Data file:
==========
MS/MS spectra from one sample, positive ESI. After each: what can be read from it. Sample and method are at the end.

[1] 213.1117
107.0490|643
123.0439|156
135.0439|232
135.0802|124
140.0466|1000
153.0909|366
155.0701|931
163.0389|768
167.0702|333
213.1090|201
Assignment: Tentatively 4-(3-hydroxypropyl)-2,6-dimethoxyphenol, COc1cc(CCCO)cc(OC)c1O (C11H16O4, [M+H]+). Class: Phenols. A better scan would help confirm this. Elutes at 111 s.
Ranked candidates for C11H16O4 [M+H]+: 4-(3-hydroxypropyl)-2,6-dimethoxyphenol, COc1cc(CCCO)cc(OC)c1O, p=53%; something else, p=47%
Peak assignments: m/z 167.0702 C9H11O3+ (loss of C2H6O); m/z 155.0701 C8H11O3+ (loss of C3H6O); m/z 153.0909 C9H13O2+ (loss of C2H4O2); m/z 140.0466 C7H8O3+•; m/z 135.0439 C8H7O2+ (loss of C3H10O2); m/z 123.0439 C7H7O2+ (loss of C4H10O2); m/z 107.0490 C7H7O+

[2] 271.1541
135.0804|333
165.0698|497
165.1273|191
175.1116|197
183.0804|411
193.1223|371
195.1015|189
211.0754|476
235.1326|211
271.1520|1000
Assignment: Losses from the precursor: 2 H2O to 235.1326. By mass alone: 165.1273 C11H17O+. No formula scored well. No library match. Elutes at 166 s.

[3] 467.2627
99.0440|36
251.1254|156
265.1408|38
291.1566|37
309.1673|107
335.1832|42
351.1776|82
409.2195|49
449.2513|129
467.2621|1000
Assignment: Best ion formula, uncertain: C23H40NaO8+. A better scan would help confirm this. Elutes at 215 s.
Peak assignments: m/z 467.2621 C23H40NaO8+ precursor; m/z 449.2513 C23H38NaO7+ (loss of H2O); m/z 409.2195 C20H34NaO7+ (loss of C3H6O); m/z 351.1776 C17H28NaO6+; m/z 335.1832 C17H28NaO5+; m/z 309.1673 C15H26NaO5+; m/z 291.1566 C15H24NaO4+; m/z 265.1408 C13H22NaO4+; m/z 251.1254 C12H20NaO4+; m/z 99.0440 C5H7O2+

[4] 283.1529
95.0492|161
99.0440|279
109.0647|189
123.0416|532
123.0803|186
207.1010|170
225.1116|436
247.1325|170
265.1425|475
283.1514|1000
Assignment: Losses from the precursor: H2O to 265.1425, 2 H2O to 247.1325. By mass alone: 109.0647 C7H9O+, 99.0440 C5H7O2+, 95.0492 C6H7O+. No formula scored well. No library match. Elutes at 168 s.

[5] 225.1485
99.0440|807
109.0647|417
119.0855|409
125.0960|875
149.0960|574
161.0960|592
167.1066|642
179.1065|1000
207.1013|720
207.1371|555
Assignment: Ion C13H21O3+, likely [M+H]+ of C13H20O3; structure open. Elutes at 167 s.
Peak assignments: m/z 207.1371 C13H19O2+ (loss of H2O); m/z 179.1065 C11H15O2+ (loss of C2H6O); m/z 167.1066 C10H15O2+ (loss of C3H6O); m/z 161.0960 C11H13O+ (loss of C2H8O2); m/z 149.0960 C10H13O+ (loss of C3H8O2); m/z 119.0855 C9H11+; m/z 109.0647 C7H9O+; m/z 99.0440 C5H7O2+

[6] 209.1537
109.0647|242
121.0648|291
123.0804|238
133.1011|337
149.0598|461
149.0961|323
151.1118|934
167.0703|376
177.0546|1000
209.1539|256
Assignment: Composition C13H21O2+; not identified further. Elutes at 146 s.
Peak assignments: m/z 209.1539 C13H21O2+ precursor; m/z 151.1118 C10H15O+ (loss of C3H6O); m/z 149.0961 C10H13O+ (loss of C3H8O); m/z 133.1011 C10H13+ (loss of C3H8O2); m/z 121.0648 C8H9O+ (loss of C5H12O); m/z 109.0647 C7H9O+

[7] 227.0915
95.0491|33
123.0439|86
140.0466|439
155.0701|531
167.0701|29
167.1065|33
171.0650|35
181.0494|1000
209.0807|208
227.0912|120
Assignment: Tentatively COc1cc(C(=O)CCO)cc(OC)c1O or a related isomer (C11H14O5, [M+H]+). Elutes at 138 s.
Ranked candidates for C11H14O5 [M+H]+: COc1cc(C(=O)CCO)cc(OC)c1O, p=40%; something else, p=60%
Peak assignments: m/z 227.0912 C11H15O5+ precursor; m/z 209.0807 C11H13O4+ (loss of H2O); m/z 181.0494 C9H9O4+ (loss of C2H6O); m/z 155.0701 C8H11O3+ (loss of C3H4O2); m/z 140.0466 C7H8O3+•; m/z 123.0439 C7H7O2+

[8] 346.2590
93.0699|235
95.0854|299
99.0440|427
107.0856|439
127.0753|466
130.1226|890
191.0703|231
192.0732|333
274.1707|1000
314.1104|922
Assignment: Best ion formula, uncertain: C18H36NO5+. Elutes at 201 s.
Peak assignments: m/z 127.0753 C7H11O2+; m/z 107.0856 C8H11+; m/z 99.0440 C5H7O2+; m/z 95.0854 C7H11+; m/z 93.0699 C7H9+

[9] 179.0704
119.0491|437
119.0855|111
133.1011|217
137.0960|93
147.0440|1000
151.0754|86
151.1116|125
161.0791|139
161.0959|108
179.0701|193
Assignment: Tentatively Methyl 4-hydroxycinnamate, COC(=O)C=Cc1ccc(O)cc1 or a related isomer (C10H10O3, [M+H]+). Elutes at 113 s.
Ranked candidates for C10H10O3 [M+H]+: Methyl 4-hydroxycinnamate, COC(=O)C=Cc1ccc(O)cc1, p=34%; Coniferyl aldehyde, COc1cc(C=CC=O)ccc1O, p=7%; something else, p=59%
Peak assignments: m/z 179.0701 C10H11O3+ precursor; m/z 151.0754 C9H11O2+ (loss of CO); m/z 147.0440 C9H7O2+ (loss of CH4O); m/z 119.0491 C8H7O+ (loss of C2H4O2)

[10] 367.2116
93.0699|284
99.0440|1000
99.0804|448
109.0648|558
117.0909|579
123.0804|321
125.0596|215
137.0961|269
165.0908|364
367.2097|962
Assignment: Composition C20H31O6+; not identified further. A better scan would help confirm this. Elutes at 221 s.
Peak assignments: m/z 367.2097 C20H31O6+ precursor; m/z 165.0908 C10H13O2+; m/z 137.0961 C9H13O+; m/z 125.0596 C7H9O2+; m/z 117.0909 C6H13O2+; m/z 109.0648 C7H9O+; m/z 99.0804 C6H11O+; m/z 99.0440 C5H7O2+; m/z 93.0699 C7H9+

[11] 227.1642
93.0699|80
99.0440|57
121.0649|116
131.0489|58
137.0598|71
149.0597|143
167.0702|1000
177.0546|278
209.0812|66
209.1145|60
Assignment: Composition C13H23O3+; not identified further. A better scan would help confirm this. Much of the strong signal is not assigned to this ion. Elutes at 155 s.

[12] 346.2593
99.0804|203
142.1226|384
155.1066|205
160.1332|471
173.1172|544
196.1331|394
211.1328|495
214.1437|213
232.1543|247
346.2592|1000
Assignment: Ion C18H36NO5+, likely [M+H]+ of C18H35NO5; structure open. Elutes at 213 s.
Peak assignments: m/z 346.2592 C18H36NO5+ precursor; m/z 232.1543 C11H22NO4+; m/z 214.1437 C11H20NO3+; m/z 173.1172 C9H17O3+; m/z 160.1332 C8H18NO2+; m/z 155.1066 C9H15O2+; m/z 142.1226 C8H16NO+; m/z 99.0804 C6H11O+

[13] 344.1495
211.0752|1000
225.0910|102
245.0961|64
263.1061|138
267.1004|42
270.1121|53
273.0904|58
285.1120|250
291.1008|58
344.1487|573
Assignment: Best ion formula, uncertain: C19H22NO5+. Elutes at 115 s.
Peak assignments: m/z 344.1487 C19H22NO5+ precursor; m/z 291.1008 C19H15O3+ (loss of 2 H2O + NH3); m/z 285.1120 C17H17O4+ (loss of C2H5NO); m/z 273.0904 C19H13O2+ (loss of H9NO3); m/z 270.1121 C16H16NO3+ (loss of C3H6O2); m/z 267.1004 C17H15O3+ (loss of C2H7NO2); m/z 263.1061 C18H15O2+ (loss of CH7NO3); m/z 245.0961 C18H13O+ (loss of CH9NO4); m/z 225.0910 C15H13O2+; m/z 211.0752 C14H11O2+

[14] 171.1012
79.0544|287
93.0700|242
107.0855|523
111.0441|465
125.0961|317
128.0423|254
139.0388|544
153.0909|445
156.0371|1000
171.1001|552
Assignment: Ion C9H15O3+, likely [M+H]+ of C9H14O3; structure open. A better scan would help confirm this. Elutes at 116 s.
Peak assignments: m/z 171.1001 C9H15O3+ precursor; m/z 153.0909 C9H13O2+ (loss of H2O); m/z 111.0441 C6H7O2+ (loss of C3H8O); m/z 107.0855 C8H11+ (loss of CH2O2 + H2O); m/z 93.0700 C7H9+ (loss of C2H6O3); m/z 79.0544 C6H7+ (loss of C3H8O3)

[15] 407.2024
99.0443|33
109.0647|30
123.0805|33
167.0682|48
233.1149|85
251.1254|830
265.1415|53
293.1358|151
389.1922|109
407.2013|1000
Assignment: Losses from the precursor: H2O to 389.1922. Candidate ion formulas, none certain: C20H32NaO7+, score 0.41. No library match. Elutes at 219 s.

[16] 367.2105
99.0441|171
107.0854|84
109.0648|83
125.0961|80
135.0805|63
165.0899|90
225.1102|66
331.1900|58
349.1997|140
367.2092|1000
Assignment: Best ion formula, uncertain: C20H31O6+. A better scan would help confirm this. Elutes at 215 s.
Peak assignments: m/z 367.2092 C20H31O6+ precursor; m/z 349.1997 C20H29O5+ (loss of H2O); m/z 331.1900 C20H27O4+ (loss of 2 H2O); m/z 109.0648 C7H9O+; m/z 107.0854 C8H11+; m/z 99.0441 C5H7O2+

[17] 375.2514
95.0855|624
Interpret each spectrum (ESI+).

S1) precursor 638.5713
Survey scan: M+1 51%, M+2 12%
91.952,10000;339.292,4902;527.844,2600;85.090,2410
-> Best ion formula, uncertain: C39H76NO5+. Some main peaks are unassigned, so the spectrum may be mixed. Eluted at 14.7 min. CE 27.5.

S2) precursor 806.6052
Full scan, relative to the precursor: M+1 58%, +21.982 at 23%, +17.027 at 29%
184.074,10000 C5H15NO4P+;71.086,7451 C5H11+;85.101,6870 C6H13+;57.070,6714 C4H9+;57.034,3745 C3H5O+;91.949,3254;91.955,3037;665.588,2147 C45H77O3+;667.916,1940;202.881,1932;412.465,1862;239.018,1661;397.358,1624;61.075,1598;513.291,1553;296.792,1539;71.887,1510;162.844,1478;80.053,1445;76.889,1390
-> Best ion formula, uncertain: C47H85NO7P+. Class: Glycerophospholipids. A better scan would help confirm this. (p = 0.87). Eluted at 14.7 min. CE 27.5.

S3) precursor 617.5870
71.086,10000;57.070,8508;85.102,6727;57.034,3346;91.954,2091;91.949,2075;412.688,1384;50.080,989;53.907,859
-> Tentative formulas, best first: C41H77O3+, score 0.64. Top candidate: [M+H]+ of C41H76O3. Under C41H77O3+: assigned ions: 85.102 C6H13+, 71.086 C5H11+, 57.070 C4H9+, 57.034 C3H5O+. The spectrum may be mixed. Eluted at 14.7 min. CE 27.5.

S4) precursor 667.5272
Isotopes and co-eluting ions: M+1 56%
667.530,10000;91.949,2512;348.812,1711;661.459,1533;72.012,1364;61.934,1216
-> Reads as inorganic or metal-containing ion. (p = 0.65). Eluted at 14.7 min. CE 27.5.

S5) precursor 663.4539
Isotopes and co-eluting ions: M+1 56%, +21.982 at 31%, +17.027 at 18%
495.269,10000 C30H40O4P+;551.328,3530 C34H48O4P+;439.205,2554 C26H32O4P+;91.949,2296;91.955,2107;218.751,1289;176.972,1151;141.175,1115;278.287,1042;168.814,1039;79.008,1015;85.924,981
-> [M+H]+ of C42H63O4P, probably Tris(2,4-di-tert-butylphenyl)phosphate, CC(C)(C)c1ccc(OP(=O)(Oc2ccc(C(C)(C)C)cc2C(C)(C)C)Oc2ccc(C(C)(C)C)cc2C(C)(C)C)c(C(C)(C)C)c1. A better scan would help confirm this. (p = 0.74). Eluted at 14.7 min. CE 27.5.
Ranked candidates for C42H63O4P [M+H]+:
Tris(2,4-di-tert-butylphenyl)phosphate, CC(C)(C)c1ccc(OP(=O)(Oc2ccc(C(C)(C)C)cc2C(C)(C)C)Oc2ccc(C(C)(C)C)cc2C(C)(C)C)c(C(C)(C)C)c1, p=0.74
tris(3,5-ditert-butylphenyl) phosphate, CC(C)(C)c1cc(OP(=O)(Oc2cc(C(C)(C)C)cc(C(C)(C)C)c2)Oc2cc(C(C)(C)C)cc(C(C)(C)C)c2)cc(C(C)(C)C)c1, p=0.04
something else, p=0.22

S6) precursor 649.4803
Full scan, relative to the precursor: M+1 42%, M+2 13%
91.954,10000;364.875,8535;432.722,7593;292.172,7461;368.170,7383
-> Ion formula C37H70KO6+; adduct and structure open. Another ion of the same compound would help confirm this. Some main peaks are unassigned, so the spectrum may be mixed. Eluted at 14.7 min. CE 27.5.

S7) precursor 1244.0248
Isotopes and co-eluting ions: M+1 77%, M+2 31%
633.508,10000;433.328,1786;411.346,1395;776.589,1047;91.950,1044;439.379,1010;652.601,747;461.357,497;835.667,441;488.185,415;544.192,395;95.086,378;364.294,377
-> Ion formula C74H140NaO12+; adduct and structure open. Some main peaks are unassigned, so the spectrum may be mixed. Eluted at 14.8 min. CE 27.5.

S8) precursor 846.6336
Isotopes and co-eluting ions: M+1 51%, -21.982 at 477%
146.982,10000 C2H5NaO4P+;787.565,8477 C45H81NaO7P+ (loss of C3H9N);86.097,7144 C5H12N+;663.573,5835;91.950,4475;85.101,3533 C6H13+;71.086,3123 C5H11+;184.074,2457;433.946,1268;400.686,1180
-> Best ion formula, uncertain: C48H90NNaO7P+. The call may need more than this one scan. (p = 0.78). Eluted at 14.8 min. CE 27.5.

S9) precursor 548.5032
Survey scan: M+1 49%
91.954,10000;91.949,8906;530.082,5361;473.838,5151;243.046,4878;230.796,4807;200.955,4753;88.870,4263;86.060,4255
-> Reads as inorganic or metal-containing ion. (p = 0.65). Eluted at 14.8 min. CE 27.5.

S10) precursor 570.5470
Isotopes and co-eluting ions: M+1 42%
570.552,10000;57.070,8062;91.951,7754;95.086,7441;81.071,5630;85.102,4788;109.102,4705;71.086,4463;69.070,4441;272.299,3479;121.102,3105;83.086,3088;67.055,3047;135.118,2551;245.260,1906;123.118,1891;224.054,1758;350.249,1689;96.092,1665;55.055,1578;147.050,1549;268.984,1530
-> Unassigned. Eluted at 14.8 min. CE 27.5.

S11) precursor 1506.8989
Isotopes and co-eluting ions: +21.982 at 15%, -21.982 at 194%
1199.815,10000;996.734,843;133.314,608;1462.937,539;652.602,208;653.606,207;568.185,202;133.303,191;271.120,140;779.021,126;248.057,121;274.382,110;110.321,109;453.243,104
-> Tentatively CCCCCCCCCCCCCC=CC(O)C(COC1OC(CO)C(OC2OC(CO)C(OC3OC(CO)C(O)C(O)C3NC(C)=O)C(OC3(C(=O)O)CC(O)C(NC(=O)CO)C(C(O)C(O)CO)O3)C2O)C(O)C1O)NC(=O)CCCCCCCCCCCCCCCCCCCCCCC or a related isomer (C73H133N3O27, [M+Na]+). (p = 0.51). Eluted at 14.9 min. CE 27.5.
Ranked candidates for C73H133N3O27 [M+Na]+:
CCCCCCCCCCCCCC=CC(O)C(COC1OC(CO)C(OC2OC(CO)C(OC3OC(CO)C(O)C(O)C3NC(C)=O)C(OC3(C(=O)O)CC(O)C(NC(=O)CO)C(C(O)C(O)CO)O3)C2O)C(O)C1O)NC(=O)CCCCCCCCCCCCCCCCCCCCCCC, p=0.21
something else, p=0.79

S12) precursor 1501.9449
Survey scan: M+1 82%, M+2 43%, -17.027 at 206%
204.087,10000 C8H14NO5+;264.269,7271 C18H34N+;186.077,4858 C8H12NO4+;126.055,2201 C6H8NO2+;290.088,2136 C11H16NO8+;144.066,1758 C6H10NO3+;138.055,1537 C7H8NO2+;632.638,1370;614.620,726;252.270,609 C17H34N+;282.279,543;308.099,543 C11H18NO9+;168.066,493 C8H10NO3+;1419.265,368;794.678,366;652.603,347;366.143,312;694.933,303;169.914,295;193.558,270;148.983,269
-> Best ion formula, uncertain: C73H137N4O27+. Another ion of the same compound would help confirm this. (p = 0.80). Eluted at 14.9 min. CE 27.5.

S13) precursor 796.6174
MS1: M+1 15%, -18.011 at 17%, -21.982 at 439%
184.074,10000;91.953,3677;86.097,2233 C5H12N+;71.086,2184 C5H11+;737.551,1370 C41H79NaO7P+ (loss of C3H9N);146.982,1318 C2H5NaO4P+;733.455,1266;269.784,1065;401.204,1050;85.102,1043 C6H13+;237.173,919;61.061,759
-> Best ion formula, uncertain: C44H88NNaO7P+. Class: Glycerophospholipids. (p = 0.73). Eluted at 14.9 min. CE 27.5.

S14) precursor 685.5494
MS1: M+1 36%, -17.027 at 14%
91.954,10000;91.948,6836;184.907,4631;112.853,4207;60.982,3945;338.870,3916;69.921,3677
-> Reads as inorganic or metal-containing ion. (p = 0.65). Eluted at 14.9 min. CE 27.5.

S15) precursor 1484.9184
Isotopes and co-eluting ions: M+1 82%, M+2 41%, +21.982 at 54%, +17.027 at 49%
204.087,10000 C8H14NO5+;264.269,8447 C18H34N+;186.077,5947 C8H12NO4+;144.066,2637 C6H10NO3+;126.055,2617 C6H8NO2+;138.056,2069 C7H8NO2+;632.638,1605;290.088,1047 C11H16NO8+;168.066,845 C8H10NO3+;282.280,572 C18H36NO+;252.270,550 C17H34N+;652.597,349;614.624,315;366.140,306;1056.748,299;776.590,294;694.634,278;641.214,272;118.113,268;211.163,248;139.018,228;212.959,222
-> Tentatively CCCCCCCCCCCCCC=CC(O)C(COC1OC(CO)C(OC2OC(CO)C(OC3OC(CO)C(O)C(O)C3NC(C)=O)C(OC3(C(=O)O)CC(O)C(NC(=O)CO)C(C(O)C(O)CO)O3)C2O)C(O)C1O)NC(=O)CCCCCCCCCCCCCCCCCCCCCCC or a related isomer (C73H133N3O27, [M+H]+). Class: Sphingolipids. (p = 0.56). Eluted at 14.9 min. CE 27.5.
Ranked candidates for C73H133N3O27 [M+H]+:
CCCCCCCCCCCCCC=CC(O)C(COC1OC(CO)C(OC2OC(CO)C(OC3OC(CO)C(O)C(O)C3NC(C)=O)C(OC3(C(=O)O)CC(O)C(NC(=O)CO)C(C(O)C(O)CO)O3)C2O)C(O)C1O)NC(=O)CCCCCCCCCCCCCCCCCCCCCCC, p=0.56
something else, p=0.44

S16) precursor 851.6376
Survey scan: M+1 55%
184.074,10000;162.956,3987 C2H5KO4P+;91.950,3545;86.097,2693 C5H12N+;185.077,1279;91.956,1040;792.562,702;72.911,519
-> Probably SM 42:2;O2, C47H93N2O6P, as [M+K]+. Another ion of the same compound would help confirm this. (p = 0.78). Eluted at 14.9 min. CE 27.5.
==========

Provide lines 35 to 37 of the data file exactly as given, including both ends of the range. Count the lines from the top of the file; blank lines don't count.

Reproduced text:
351.1776|82
409.2195|49
449.2513|129